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How To Handle Your Second Wave Of Covid-19 Anxiety And Depression by Stephanie Sarkis

If you feel like you are still in an uphill battle to stay quarantined and are finding working from home to be even more difficult than before, you are not alone. While logic says that if you’ve been quarantined since March we should be used to this “new normal,” life just isn’t working like that. You aren’t just working from home — you’re working from home during a pandemic. Being in a pandemic takes extra mental energy in itself. You may have kids that are going to be starting the fall semester with online classes. And you know how well that went last semester. If you are feeling a surge of depression and anxiety, you are not alone.

It appears there has been a “second wave” of anxiety and depression during the Covid-19 pandemic. Read further to find out how you can best take care of yourself when the pandemic seems never-ending.

Go Easy on Yourself

It’s completely normal to feel like you haven’t adjusted yet to working from home full-time. Everyone is making things up as they go along. There are going to be things about teleconferences that you don’t like, just as you didn’t like things about in-person meetings. There are always going to be issues either way — just different issues. You may be in a living situation where everyone has been home all the time. Give yourself time to feel how you feel. The more you try to “stuff down” feelings of sadness or anxiety, the more they tend to crop up. Most mental health professionals are doing teletherapy appointments, so give one a call to help you talk out your concerns. Knowing you need some additional help is a strength, not a weakness.

Go Easy On Your Loved Ones

This has been a big adjustment for everyone. At this point, your family probably knows each other’s “hot buttons” so well that they could write a book on it. Your kids are crabby, your spouse is over it...and you feel like you need to hold it together for everyone. Keep in mind that your family’s behavior isn’t personal — it’s a side effect of having things feel very out of control. Give them some latitude. At the same time, it might be a good idea to restate the boundaries at home — no name-calling, yelling, etc.

It’s Okay to Feel Angry

It appears there has been a “second wave” of anxiety and depression during the Covid-19 pandemic. Starting the school year again with restrictions in place is not what we had envisioned for our kids. It is also a signal to us about how much time has passed since you started quarantining. It’s completely normal to be angry about not having enough health safety at this point to have kids go back to school. It is completely normal to be angry about not being able to visit your parents or other members of your family in-person because of the possible risk of infection.

It’s Okay To Cut Back On Your Workload

You should not be expected to produce as much as you would pre-Covid-19. It’s just not possible. Your kids are home full-time, they have school online, they aren’t able to see their friends in person, and they are bored. It’s natural that their wellbeing is going to take up a bigger portion of your time than in the “beforetime.” It’s okay to tell your employer or your board that it is just not possible for you to complete a project or assignment at this time. You are not alone. Many people have had frank discussions with their companies about not being able to withstand the same amount of assignments they had pre-pandemic. You have the right to do less than what is humanly possible.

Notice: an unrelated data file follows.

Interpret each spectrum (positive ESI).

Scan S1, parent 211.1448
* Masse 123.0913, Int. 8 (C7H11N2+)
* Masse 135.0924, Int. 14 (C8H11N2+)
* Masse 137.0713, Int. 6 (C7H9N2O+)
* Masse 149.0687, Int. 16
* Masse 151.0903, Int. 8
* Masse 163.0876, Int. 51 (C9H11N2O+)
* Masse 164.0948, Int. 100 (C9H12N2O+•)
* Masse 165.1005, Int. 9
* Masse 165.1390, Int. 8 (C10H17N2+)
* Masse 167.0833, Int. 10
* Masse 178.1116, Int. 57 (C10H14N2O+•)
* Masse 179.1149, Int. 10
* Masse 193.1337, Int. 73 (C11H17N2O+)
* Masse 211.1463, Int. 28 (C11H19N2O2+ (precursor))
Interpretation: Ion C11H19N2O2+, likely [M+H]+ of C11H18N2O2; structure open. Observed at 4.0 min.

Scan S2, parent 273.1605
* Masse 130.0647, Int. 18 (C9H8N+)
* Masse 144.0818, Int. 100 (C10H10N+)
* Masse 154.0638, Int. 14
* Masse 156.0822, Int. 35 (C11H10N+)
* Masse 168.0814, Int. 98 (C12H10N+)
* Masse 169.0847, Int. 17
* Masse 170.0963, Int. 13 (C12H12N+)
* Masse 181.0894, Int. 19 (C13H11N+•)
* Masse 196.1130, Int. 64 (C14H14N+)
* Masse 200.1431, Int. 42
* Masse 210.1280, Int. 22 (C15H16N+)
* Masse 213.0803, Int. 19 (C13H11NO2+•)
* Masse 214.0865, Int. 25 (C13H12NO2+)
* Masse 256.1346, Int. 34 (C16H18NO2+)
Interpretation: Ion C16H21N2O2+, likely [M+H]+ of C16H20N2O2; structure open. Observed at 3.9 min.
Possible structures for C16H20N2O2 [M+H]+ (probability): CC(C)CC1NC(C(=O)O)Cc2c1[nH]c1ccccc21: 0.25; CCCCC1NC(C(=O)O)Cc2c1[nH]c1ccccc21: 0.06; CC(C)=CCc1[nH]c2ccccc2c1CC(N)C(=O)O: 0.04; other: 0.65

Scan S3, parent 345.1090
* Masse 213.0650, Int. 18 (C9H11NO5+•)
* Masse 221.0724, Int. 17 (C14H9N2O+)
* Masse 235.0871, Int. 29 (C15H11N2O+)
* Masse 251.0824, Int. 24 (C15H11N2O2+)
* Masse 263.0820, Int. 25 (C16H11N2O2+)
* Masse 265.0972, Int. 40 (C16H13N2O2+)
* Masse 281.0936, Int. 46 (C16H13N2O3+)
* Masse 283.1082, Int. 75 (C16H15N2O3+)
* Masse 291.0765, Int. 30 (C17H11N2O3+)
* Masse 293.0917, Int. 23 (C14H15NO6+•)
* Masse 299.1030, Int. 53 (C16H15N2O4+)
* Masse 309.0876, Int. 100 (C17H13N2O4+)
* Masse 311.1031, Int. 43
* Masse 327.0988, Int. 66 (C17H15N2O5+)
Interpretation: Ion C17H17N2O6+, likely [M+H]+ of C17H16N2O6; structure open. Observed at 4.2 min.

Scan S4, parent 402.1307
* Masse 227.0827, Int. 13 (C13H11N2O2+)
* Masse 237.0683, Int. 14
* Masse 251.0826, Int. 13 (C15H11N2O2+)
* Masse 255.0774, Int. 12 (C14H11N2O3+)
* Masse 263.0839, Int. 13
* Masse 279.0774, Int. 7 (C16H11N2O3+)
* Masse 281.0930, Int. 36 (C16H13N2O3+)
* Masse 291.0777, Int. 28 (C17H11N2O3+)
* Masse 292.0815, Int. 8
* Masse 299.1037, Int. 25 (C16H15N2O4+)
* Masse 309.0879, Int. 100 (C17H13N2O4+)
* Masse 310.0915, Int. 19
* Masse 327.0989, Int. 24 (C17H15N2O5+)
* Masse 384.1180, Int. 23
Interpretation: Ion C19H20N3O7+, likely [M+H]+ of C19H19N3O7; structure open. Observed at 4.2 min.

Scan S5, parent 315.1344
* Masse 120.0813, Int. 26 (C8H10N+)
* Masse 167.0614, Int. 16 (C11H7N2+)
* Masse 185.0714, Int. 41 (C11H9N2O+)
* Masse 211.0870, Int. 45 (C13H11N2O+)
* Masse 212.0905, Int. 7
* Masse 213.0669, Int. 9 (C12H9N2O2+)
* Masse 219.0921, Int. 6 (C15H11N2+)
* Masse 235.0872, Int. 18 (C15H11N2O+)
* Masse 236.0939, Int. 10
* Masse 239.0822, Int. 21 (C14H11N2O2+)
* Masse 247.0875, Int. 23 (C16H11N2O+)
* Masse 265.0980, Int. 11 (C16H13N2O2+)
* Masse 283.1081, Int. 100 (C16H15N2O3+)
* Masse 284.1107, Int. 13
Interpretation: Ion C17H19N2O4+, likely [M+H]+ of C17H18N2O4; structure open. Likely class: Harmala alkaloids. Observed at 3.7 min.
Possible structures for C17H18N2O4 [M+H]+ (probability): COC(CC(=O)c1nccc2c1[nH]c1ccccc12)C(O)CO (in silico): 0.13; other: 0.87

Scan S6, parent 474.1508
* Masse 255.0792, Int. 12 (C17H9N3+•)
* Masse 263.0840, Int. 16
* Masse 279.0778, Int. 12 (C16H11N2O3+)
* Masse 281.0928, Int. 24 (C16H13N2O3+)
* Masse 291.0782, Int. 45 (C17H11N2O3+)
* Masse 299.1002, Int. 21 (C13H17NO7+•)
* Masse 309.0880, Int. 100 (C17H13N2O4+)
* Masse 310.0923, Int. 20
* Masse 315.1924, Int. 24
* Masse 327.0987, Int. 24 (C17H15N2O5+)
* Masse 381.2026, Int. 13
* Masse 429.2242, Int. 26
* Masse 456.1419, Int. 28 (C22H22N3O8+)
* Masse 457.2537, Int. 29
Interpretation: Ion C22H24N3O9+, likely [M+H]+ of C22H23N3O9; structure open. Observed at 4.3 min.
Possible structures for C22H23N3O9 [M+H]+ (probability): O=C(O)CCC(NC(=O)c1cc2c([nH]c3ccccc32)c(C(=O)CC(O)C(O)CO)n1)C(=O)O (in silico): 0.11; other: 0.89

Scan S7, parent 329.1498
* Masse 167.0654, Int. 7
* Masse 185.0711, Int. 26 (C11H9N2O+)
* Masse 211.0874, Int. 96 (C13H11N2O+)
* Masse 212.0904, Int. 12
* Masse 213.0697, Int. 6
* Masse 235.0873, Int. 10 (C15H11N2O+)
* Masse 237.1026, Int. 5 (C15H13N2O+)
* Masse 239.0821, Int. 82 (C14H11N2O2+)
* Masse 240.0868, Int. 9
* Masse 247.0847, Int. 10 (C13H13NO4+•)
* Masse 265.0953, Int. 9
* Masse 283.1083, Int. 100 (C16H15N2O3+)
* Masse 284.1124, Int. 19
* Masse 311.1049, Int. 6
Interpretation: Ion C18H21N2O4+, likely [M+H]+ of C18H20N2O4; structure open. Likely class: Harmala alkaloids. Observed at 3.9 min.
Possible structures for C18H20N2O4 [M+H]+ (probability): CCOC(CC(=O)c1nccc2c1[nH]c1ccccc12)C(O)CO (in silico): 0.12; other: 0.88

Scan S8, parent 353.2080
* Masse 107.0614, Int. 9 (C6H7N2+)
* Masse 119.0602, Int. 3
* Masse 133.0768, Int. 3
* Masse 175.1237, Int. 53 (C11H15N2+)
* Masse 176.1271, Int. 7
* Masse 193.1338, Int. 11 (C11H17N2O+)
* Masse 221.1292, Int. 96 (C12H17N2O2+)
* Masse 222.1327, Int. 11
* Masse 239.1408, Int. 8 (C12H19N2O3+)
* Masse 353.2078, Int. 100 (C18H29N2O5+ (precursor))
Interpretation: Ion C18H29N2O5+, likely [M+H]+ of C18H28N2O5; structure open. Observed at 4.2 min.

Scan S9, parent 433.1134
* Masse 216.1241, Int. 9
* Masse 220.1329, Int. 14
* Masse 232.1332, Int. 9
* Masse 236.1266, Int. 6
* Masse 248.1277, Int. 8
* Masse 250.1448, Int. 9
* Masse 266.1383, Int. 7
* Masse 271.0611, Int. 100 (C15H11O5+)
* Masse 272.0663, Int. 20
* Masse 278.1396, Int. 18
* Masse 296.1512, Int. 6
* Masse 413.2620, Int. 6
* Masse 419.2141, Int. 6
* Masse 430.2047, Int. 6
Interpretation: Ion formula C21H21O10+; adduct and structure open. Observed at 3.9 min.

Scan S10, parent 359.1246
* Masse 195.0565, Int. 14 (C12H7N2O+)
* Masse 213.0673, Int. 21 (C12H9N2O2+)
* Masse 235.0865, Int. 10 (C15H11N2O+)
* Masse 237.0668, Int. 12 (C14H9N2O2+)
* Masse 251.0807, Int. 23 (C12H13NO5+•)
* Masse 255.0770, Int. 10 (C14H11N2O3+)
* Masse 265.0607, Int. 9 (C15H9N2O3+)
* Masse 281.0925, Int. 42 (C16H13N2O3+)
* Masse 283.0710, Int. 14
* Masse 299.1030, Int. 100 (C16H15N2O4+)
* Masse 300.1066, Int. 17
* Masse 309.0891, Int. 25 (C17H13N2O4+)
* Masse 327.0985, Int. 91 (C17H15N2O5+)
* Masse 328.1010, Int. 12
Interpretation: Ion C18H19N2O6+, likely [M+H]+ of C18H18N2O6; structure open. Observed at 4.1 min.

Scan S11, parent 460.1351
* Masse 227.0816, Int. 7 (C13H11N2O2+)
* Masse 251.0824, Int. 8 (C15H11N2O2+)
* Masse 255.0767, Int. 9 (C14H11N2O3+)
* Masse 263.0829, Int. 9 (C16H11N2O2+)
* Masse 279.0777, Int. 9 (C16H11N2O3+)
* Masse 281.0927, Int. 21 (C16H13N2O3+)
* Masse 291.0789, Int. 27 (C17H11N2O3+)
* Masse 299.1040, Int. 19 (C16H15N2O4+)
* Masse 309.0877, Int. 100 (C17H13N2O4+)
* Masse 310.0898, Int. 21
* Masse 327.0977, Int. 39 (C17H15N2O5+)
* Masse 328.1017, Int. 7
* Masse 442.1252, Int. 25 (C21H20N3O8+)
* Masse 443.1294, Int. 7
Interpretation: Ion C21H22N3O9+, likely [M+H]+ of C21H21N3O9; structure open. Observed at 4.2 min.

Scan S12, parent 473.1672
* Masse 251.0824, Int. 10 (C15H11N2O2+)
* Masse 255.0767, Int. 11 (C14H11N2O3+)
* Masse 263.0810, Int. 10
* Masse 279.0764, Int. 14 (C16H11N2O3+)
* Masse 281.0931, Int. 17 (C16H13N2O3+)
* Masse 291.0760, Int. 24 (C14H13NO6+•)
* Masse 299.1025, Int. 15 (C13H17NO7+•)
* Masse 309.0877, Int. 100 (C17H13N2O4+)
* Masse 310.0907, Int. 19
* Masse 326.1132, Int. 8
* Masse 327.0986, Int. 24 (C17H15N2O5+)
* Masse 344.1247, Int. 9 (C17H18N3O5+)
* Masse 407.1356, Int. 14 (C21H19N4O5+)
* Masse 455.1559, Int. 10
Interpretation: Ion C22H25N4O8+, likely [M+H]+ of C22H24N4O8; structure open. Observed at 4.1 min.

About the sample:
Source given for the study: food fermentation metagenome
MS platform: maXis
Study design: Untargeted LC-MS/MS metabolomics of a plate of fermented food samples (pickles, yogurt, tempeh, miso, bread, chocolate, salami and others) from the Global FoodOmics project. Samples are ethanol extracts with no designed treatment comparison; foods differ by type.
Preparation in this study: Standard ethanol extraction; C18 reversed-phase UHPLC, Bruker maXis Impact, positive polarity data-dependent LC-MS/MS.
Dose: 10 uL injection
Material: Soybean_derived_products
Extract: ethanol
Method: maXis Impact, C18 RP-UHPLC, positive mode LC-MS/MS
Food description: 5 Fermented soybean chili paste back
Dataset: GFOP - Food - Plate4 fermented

Time Distortion is Normal

One of the events that may have triggered a second wave of anxiety and depression is that going back to school made us realize how much time has passed since we started quarantining or restrictions were put in place. When quarantined, days and weeks tend to run together, especially when we are missing experiences that helped us mark time, like an in-person birthday party or school orientation. It is normal for you to not be aware of what day it is, and for you to feel that time is going too fast and too slow simultaneously. Schedule video calls and other events on specific days to give you a sense of structure and a normal passing of time.

Look For The Good

While we usually hear about what is not going well (and it seems there is plenty of that to go around), make an effort to look for the positives. You may find that your family has gotten along pretty well over the past six months. It may be that you enjoy no longer having a commute to the office. Write down what has gone well for you and your family. If you are experiencing a rough patch where it seems nothing is getting better, reread your list.

Remember This Will End Eventually

In the beginning of the Covid-19 pandemic, you may have heard “this is temporary,” and held fast to that concept as a way to get you through the early stages of quarantine. But now we are in August and are still quarantining. It may seem like the pandemic will never end. But logic says eventually it will. We may have a “new normal,” a phrase you are probably used to hearing by now. But the crisis will eventually pass. Just not on our preferred timetable.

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